The Mac App Store is here, and is now up and running on all three of my Snow Leopard-sporting machines. As you might expect, the experience is very much like what you get from the iOS App Store. But the Mac version has its differences, too.
First, let’s talk about the similarities. The Mac App Store looks a lot like the iOS version, especially the one you find on the iPad. Like the iOS App Store, the Mac store requires you to have and sign-in with an active Apple ID. You’ll need this to purchase and download free apps from the store, though your account doesn’t have to be associated with a credit card if you want to just download free apps or use iTunes gift cards. Promotional codes appear to also work, if you can get your hands on some.
Purchasing apps works much the same as on an iOS device, too. You click the item’s price and it will ask you for your Apple ID credentials, or begin downloading immediately if you’ve recently provided them, triggering an animation of the app’s icon jumping to your dock. Every app you download from the App Store will appear in the dock by default, though it actually resides in your Applications folder. There’s no way to turn this off, since the App Store lacks a preferences menu, but you can always just drag icons out of the dock after the fact. The app’s icon will show a loading bar as it downloads and installs, and will appear as normal once the operation is complete and you’re free to use it.
The fact that there is so little you can customize or change about the Mac App Store is indicative of the direction Apple seems to want to go with software. As with iOS, the goal is probably to provide a surface-level simplicity that reduces potentially confusing menu items to the absolute minimum. Many third-party apps that launched with the App Store seem to share this design philosophy, too.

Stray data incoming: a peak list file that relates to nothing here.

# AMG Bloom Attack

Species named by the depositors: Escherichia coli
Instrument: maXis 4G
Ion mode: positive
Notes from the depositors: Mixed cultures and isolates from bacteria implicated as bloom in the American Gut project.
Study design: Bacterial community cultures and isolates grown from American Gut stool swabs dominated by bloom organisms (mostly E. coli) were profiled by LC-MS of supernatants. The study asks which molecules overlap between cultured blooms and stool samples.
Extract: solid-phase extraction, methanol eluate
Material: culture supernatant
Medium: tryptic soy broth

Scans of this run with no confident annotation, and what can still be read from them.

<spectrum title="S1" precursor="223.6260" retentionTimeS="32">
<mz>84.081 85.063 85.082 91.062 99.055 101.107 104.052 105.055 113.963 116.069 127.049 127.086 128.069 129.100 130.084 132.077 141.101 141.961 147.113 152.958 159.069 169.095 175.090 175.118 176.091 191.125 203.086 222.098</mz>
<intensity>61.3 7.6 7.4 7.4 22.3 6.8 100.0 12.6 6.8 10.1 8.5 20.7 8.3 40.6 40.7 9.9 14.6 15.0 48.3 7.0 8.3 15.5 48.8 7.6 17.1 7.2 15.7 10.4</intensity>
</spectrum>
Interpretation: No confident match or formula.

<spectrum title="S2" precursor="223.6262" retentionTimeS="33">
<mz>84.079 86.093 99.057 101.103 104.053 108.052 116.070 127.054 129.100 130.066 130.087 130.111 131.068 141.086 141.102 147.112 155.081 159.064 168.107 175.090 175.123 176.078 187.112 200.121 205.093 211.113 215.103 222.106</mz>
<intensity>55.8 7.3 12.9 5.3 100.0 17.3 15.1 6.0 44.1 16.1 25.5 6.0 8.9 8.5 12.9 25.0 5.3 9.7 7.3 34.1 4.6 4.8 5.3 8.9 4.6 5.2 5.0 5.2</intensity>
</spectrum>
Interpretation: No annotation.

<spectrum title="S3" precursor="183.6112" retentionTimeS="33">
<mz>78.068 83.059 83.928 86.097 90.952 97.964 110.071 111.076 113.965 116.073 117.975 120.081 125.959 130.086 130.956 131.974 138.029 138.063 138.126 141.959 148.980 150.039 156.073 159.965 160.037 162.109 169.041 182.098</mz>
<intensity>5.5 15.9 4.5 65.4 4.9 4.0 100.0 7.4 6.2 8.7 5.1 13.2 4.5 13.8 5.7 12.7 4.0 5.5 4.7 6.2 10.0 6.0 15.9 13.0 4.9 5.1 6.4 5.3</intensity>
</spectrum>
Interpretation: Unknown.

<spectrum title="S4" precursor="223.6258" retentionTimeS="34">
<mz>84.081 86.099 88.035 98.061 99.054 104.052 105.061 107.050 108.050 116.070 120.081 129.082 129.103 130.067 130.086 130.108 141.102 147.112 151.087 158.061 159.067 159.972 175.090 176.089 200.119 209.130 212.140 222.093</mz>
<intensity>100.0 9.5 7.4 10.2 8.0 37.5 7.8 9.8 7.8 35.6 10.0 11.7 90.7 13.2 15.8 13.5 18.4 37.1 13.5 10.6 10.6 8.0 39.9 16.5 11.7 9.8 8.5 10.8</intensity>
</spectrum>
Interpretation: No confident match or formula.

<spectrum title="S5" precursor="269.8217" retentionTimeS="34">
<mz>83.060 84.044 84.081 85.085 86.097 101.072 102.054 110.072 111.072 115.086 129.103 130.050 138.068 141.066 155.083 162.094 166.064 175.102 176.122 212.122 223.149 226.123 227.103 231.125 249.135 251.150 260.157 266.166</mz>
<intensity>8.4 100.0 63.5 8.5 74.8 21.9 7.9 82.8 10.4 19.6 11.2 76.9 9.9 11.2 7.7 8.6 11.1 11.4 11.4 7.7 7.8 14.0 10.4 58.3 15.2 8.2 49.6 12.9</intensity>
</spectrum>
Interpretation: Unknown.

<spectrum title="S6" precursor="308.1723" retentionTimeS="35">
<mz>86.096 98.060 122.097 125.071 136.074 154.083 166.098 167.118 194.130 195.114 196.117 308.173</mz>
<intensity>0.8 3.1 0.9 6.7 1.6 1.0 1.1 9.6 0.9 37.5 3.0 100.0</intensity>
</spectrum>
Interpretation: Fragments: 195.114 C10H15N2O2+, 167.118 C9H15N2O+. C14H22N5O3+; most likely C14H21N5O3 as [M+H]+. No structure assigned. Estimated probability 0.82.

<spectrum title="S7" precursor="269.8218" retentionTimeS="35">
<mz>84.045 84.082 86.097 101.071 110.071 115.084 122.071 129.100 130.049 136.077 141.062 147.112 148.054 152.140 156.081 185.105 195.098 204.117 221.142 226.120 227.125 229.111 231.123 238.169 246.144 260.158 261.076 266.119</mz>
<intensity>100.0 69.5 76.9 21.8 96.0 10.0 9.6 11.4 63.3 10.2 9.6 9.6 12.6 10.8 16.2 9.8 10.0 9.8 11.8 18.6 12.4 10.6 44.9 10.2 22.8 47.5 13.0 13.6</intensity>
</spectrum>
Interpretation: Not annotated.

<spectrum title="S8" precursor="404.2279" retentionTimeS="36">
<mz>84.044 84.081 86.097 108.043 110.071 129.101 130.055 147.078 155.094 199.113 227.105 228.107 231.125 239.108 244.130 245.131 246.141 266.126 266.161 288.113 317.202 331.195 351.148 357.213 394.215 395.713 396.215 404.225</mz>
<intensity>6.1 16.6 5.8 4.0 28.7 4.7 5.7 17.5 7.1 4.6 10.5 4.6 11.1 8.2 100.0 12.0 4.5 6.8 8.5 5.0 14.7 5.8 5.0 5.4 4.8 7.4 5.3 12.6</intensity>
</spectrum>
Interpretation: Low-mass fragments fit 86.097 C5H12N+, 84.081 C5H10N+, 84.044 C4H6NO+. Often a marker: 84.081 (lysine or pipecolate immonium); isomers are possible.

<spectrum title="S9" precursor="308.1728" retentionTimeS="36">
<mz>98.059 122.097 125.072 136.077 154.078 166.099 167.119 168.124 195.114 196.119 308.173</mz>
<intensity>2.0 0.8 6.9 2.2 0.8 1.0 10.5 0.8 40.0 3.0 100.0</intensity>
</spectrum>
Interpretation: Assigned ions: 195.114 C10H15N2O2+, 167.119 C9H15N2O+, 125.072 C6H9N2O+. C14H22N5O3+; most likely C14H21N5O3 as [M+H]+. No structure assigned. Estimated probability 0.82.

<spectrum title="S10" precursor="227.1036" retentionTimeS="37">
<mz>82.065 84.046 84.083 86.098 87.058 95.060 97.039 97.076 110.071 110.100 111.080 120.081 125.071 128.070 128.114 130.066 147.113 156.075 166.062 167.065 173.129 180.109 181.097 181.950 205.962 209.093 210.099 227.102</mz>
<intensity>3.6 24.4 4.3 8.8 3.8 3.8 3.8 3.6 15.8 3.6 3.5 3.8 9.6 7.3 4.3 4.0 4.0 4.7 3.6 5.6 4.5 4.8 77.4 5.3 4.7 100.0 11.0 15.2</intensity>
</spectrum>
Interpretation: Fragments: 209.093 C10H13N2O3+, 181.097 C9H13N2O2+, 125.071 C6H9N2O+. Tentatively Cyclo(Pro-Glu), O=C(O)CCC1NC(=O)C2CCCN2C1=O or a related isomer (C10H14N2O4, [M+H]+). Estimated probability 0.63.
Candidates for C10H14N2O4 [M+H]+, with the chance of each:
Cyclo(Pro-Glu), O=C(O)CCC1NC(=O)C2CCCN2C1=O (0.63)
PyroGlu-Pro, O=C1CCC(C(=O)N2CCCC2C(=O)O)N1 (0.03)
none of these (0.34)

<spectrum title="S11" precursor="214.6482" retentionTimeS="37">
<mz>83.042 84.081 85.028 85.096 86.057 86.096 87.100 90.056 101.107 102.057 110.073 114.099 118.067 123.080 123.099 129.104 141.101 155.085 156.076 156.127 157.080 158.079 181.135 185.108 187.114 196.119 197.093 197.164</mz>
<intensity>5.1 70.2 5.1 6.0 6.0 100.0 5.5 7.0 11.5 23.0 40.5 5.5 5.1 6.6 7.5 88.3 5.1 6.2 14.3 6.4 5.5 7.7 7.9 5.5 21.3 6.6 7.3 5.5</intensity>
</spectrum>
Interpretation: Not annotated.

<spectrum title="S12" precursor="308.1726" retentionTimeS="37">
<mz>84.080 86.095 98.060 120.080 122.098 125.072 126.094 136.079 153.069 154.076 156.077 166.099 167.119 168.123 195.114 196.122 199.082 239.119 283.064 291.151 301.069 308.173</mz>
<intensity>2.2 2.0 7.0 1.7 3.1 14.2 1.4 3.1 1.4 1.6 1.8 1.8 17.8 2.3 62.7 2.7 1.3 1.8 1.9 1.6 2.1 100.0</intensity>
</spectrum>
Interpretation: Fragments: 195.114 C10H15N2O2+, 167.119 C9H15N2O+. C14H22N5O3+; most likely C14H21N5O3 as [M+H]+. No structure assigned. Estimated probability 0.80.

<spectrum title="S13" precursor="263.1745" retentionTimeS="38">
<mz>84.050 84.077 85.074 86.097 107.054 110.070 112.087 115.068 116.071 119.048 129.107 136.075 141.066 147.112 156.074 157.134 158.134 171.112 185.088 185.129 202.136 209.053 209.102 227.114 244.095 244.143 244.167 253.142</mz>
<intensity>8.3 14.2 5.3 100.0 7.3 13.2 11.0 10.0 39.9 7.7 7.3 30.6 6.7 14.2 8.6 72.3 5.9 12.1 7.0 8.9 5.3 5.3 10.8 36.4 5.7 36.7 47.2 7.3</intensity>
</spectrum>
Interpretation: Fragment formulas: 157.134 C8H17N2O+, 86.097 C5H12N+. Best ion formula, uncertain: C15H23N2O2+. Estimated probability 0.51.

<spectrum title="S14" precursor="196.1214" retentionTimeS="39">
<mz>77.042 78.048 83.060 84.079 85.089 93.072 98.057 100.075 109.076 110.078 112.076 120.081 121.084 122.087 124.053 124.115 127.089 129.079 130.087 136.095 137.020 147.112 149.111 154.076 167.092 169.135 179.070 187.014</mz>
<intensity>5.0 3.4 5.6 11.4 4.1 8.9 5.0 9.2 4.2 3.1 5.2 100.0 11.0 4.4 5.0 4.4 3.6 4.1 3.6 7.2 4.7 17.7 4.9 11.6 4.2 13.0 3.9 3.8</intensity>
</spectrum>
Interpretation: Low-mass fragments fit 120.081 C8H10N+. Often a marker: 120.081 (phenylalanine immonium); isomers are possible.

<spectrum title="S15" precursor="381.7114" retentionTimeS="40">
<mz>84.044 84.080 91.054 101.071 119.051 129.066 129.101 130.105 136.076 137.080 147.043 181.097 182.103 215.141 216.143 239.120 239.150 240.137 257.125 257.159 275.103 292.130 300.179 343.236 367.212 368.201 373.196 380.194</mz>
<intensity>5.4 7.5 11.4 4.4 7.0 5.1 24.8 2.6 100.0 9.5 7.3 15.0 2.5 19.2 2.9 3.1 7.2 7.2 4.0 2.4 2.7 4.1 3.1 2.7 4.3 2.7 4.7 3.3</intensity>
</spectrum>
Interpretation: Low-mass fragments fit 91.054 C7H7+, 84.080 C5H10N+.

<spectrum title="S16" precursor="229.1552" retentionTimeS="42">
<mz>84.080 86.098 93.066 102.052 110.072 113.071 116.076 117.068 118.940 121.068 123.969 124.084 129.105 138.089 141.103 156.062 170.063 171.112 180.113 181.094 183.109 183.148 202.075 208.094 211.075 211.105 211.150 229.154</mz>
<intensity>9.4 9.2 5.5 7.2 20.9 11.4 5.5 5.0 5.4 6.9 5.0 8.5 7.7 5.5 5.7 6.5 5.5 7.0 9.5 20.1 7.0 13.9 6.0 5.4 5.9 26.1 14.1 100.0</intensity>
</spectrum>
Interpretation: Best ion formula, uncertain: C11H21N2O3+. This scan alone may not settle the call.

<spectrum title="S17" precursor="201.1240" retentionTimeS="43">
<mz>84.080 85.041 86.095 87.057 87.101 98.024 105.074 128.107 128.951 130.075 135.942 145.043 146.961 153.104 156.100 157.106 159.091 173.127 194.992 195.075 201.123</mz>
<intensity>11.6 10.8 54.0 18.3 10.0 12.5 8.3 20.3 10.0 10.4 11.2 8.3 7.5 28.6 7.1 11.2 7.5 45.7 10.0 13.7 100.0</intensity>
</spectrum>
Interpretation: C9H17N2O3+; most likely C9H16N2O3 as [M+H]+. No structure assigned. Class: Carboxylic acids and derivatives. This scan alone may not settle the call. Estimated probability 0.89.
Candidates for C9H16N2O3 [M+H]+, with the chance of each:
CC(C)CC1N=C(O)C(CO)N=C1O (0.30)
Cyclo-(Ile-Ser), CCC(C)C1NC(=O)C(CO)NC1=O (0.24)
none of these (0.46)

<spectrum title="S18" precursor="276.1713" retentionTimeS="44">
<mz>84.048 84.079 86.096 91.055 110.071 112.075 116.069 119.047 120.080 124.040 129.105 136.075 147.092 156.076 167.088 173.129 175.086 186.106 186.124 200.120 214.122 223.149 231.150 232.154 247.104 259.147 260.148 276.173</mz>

Since the Mac App Store lacks its own dedicated preference menu, I initially thought users couldn’t limit access to it in the way they could the iTunes and iOS App Stores. Not so, since Mac App Store restrictions can be set using Parental Controls, found in OS X’s System Preferences, as shown in the screenshot below.
One of the best carry-overs from the iOS version of the App Store is the ability to install software on multiple machines. Software purchases on my iMac can easily be installed on my MacBook Pro or Mac mini just by “purchasing” it again on each of those machines with the same Apple ID. Alternatively, you can hit the “Purchased” icon at the top of the App Store interface to check what you’ve bought, and an install option will appear if you don’t yet have it on the machine you’re using. Unfortunately, you can’t transfer purchases from your iOS device to your Mac, so if you bought Angry Birds on your iPhone and your iPad, you still have to buy it again for OS X.
Note that only apps you purchased through the Mac App Store have this ability. While the App Store will recognize that you have iWork or iLife apps installed from before, for instance, trying to purchase these on other computers will actually result in a charge to your account, not just a free re-download.
One big difference many iOS users will notice is in pricing. Mac App Store prices tend to vary much more than those for iPhone and iPad apps, and tend not to reside around the $0.99 mark. Around $20 to $30 seems to be fairly common, and some software climbs as high as $80 or even $150. For now, at least, the introduction of the iOS model of software distribution hasn’t led to a similar pricing model.
I’ve yet to experience updating an app, since everything I’ve purchased so far is already up-to-date, but I suspect it won’t differ all that much from updating apps on the iPhone or iPad. And while it’s early days yet, I think the Mac App Store will be a success for Apple, considering I’ve already bought around three times more OS X software than I have during the past three months combined. How about you?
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